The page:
Another week, another chapter in the Elon Musk-Twitter saga. Last month, Musk posted tweets questioning longtime Twitter claims that automated “spambots” make up fewer than 5% of monetizable daily active users. But on June 6, Musk upped the ante by having his lawyers at Skadden send a demand letter to Twitter reiterating his demand for data he claims is necessary to facilitate his independent evaluation of spam and fake accounts on the company’s platform, which he asserts the company is required to provide under the merger agreement.
So what are those merger agreement provisions that would require Twitter to provide the requested information? There are two relevant provisions.
Section 6.4, Access to Information, obligates Twitter to provide Musk with “all information concerning the business … of the Company … as may reasonably be requested … for any reasonable business purpose related to the consummation of the transactions contemplated by this Agreement”. One plausible way to link the information needed to evaluate the prevalence of spam and fake accounts to consummation of the closing is through Twitter’s representation in the agreement regarding its SEC filings. Twitter represented that its SEC filings since January do not contain any material misstatements or omissions. Twitter disclosed in its most recent 10-Q, that based on its internal review of a sample of accounts, it estimated that false or spam accounts represented fewer than 5% of its monetizable daily active users. Twitter carefully hedges that estimate by stating that in making that determination, it “applies significant judgment, so [its] estimation of false or spam accounts may not accurately represent the actual number of such accounts, and the actual number of false or spam accounts could be higher than … estimated”. Musk’s suggestion that the percentage of spambots may be significantly higher is an indirect allegation that Twitter has breached its SEC filing representation in the merger agreement. In any event, a condition to Musk’s obligation to consummate the transaction is that all of Twitter’s representations be materially true as of the closing. Hence, the information requested by Musk is arguably “related to the consummation” of the merger because it enables Musk to determine whether Twitter has breached one its representations, and consequently whether Musk may terminate the agreement.
The other provision of the merger agreement that Musk’s lawyers assert obligates Twitter to provide the requested fake account analysis information is Section 6.11, Financing Cooperation. That section of the agreement generally obligates Twitter to “provide any reasonable cooperation reasonably requested by [Musk] in writing in connection with [his] … debt financing”.
The Skadden letter ends ominously by stating that Musk reserves his rights resulting from Twitter’s alleged information covenant breach, including his right to terminate the merger agreement and not proceed with the acquisition. Musk has the right to terminate the agreement if Twitter breaches any of its obligations in the agreement (including the covenant to provide information) and the breach is not cured within thirty days following notice. The Skadden letter could be deemed to be such notice, which means Musk, assuming he prevails in his allegations of breach, may be able to terminate the agreement on or about July 6.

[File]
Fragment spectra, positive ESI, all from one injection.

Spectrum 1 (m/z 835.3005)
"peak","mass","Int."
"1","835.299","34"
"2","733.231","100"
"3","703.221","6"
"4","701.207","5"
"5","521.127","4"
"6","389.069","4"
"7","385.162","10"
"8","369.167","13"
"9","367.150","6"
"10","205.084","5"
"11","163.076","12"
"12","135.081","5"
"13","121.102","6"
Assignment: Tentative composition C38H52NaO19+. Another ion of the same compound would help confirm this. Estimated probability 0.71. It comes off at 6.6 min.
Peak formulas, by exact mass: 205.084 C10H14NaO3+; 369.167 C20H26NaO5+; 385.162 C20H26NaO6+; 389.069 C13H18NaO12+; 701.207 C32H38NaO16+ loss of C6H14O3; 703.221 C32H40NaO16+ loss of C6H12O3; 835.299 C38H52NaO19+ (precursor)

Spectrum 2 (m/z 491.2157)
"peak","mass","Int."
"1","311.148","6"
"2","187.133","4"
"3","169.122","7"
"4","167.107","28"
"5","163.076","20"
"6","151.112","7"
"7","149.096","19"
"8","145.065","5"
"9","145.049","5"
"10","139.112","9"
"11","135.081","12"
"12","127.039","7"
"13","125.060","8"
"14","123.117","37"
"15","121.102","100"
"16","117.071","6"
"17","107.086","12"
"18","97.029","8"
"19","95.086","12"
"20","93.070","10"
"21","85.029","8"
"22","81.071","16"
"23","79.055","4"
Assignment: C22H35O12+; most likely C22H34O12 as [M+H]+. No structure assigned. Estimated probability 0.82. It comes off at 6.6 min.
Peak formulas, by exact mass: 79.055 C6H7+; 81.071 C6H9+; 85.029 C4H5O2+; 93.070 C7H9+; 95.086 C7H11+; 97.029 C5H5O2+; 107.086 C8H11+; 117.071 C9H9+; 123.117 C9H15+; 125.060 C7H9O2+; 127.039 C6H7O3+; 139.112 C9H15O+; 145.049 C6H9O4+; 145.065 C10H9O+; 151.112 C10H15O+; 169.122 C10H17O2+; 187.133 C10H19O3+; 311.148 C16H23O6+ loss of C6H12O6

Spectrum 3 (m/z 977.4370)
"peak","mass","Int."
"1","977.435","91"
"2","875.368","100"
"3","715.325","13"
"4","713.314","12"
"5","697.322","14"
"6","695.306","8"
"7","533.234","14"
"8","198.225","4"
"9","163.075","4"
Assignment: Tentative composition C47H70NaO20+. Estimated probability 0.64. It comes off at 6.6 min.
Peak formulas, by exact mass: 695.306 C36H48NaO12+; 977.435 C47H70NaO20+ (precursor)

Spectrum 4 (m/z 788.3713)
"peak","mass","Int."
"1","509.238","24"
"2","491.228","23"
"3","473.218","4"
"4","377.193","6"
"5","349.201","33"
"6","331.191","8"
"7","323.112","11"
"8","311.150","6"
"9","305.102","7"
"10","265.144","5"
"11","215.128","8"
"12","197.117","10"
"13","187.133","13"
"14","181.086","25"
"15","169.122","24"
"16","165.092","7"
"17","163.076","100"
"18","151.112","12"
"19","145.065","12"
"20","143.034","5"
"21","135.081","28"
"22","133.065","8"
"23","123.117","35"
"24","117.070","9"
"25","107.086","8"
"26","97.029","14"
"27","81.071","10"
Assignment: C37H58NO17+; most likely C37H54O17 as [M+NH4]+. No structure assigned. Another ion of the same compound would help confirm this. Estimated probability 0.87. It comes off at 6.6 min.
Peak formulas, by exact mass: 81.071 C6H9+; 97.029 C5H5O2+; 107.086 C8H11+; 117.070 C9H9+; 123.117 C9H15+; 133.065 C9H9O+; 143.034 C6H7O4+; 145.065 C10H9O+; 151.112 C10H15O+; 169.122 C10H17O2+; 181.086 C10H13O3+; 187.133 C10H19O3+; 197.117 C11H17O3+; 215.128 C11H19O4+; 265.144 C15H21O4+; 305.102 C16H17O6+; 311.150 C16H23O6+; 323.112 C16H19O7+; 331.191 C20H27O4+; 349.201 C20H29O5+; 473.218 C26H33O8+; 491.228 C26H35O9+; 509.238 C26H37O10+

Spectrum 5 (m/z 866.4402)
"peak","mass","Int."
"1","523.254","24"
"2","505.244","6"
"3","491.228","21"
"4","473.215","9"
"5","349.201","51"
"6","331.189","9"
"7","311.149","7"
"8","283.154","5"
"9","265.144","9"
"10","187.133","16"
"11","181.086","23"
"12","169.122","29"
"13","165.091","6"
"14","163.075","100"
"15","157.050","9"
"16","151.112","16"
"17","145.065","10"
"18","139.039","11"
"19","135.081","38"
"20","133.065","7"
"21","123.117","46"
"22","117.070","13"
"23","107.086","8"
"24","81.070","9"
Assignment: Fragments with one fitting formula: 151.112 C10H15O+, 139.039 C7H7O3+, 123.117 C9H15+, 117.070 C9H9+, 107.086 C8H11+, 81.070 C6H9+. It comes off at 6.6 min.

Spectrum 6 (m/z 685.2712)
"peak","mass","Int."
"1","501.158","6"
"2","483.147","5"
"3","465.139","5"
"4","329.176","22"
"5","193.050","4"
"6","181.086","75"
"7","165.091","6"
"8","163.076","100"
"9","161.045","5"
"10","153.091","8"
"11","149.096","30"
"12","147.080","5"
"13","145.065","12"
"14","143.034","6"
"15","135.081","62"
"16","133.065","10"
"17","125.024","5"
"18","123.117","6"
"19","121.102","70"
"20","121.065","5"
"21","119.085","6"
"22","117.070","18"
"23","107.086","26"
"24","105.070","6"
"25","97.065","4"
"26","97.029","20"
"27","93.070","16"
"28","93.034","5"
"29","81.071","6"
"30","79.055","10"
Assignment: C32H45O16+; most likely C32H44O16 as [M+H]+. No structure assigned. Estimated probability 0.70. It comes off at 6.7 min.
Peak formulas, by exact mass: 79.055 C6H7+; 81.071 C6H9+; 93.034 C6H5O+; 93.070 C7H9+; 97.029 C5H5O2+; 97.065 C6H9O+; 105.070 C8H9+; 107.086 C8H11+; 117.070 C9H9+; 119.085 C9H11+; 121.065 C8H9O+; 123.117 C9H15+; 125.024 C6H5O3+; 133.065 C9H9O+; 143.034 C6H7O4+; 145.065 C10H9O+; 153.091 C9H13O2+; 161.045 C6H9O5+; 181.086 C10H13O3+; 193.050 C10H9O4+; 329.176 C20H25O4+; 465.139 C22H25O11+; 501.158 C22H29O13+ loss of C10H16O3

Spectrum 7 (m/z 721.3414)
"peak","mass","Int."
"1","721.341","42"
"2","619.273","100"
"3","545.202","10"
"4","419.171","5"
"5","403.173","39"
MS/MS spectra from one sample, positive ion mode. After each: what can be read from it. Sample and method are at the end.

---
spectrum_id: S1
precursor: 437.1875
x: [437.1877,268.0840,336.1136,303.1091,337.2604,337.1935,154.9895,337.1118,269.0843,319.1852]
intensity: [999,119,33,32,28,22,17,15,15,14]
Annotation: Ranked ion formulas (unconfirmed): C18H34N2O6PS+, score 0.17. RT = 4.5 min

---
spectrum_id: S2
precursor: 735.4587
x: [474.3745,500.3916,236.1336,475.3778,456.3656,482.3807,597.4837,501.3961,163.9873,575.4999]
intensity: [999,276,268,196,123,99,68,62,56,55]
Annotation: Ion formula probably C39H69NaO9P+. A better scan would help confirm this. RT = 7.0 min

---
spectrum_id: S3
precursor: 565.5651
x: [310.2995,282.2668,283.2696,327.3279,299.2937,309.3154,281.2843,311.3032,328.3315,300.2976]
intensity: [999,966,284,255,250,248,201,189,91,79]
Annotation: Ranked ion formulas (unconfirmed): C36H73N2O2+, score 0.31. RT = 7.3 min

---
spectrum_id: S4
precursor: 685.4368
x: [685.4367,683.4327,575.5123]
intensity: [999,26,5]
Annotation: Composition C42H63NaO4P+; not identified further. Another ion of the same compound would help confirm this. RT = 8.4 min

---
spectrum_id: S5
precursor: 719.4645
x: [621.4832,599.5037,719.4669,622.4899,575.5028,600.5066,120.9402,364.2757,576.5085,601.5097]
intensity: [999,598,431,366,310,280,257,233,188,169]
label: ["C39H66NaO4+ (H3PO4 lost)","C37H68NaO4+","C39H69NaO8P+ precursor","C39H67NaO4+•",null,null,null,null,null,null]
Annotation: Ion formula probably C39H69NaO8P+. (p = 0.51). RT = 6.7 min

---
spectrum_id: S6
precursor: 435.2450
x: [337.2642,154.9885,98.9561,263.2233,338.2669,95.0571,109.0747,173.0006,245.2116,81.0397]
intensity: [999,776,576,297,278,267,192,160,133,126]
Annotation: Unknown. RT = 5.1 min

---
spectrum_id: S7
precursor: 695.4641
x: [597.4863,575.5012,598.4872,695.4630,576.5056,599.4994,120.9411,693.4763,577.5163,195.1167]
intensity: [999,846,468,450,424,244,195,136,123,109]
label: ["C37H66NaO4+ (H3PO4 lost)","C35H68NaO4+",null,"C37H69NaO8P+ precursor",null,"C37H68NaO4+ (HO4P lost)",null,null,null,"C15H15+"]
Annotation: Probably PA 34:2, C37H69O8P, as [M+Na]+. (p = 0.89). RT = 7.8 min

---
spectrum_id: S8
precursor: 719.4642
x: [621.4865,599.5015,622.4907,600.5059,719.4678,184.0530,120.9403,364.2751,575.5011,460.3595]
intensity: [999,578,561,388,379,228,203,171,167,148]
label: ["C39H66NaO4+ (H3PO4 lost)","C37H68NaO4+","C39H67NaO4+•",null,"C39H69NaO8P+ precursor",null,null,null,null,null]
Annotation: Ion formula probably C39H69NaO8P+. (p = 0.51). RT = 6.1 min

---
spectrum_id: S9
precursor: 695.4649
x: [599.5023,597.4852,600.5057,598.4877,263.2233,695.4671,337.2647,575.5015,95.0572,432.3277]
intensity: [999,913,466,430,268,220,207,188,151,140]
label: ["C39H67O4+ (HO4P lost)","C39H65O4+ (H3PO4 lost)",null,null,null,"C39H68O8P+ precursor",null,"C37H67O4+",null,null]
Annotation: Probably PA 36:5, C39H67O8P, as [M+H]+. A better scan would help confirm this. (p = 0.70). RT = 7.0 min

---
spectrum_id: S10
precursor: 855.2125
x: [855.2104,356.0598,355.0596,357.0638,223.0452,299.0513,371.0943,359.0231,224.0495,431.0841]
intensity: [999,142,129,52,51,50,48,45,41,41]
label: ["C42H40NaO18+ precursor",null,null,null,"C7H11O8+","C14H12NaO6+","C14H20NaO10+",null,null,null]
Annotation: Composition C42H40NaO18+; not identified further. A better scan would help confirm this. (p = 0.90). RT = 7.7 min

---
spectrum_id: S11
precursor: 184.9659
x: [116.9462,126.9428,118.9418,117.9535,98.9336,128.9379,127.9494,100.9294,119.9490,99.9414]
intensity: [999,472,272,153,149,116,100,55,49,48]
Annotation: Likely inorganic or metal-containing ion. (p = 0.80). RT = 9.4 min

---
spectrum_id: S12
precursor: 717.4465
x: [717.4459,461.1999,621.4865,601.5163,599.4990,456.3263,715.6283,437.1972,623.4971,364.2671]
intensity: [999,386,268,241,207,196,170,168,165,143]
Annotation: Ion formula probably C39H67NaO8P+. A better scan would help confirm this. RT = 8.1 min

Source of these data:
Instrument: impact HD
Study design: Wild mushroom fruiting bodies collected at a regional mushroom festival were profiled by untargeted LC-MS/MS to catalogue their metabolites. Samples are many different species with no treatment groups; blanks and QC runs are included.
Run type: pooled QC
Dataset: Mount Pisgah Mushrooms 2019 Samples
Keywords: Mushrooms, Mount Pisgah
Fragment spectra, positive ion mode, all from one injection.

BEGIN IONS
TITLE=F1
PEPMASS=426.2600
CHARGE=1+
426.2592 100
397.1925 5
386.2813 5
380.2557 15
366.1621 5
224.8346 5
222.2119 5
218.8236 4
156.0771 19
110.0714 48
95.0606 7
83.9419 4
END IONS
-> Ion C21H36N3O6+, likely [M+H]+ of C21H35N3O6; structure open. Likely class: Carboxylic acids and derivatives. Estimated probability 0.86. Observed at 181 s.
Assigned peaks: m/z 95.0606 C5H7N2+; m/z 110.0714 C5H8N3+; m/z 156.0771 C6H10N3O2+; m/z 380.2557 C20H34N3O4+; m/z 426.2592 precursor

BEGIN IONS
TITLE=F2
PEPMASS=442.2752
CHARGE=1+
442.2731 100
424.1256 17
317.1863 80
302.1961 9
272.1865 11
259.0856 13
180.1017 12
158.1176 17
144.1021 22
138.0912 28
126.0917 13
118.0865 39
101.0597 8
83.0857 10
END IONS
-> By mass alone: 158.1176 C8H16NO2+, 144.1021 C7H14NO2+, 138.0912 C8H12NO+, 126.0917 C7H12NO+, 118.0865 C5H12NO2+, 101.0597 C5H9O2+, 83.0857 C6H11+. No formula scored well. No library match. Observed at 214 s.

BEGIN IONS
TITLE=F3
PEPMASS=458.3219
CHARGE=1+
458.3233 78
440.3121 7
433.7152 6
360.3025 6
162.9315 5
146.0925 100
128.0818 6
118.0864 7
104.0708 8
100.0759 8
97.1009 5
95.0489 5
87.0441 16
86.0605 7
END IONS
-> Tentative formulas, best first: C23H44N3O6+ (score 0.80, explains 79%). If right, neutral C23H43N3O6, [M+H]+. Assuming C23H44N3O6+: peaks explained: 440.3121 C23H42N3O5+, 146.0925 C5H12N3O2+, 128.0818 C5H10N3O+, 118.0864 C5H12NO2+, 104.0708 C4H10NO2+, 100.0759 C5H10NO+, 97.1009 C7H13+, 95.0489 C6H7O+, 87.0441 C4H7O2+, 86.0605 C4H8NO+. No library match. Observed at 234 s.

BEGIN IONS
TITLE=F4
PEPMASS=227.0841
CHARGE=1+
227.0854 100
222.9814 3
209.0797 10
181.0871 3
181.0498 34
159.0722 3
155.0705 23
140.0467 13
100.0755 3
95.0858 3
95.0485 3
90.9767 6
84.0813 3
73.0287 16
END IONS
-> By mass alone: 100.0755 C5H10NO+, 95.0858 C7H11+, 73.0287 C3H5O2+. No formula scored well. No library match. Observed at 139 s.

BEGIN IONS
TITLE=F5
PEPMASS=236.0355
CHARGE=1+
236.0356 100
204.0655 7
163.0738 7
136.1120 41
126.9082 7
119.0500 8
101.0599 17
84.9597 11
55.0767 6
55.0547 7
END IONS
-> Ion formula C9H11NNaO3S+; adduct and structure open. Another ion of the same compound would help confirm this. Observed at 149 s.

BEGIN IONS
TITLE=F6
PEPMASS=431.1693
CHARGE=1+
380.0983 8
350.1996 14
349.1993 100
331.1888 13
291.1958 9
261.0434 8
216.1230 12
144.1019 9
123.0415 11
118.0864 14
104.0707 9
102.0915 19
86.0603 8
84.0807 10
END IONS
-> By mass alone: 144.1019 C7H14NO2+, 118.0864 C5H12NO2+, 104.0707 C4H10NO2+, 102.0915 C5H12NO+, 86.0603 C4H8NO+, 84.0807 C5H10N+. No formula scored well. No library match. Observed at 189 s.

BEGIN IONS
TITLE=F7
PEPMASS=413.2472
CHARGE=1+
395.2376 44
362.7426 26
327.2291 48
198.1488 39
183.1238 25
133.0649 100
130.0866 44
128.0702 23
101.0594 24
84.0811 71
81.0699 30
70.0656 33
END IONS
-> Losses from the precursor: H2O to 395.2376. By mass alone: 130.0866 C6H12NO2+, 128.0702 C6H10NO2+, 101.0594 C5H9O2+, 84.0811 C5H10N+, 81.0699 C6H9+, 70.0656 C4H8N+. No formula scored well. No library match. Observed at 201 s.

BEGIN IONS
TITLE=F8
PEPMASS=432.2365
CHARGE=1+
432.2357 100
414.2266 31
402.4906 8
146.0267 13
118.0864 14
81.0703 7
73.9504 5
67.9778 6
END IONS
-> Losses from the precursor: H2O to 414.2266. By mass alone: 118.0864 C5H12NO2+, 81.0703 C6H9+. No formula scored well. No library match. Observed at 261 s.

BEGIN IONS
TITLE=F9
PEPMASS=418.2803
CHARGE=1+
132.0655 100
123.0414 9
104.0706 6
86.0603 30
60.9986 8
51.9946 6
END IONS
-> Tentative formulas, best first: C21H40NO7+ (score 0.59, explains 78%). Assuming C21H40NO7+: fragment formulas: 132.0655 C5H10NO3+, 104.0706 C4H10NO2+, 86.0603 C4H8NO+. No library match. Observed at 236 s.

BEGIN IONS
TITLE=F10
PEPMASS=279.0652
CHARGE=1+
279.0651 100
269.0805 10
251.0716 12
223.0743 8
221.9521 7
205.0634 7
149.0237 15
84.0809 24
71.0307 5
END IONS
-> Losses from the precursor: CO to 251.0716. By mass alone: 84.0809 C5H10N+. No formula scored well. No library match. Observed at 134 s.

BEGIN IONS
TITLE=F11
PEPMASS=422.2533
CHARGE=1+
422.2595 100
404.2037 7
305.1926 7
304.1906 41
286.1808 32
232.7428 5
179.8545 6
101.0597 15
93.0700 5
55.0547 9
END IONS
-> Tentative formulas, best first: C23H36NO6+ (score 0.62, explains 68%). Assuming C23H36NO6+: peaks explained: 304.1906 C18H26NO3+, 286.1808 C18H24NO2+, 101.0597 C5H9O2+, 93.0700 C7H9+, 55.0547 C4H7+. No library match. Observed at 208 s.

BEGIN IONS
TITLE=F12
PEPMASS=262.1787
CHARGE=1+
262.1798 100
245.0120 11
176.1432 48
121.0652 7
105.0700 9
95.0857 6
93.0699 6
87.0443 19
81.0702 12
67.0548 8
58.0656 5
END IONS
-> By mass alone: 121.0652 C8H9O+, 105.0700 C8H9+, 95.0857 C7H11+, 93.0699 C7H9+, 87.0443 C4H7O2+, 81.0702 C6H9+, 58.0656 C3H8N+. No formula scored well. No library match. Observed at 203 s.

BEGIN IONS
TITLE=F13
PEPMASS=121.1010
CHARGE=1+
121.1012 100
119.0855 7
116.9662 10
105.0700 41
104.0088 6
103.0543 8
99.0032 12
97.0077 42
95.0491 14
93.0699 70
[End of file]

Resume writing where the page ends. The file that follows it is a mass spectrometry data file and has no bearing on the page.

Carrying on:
Or maybe not. Built into the information and cooperation covenants are a bunch of carveouts which Twitter may be able to rely on as a defense. Most relevant is that Twitter has no obligation to provide the information required under Section 6.4 if doing so would cause significant competitive harm to Twitter if the acquisition doesn’t close. In the past, Twitter CEO Parag Agrawal has said he “doesn’t believe that the … [bot] estimation can be performed externally, given the critical need to use both public and private information (which we can’t share).” Similarly, the financing cooperation covenant in Section 6.11 provides that Twitter is not required to disclose any material, non-public information except under agreed upon confidentiality arrangements. The Skadden letter, for its part, makes a point of saying that anyone reviewing the data would be bound by a non-disclosure agreement, and that Musk would not use any competitively sensitive information if the acquisition doesn’t close.
Ironically, it’s possible Musk may have breached the merger agreement by prematurely alleging a violation by Twitter of the financing cooperation covenant. Section 6.11 states that Twitter will be deemed to be in compliance with the covenant unless Musk’s failure to obtain the debt financing was due solely to a material breach by Twitter of its obligations under that section. It also states that Musk may not even allege that Twitter is not in compliance with Section 6.11 unless the same condition applies, i.e., that Musk’s failure to obtain the debt financing was due solely to a material breach by Twitter of its obligations under the section, which implies that he can’t even make the allegation unless the debt financing has fallen through, which it hasn’t.
 The Skadden demand letter states the contractual obligation to provide cooperation in connection with the debt financing includes “providing information ‘reasonably requested’ by Mr. Musk”, but I don’t see that specific requirement in Section 6.11 of the merger agreement.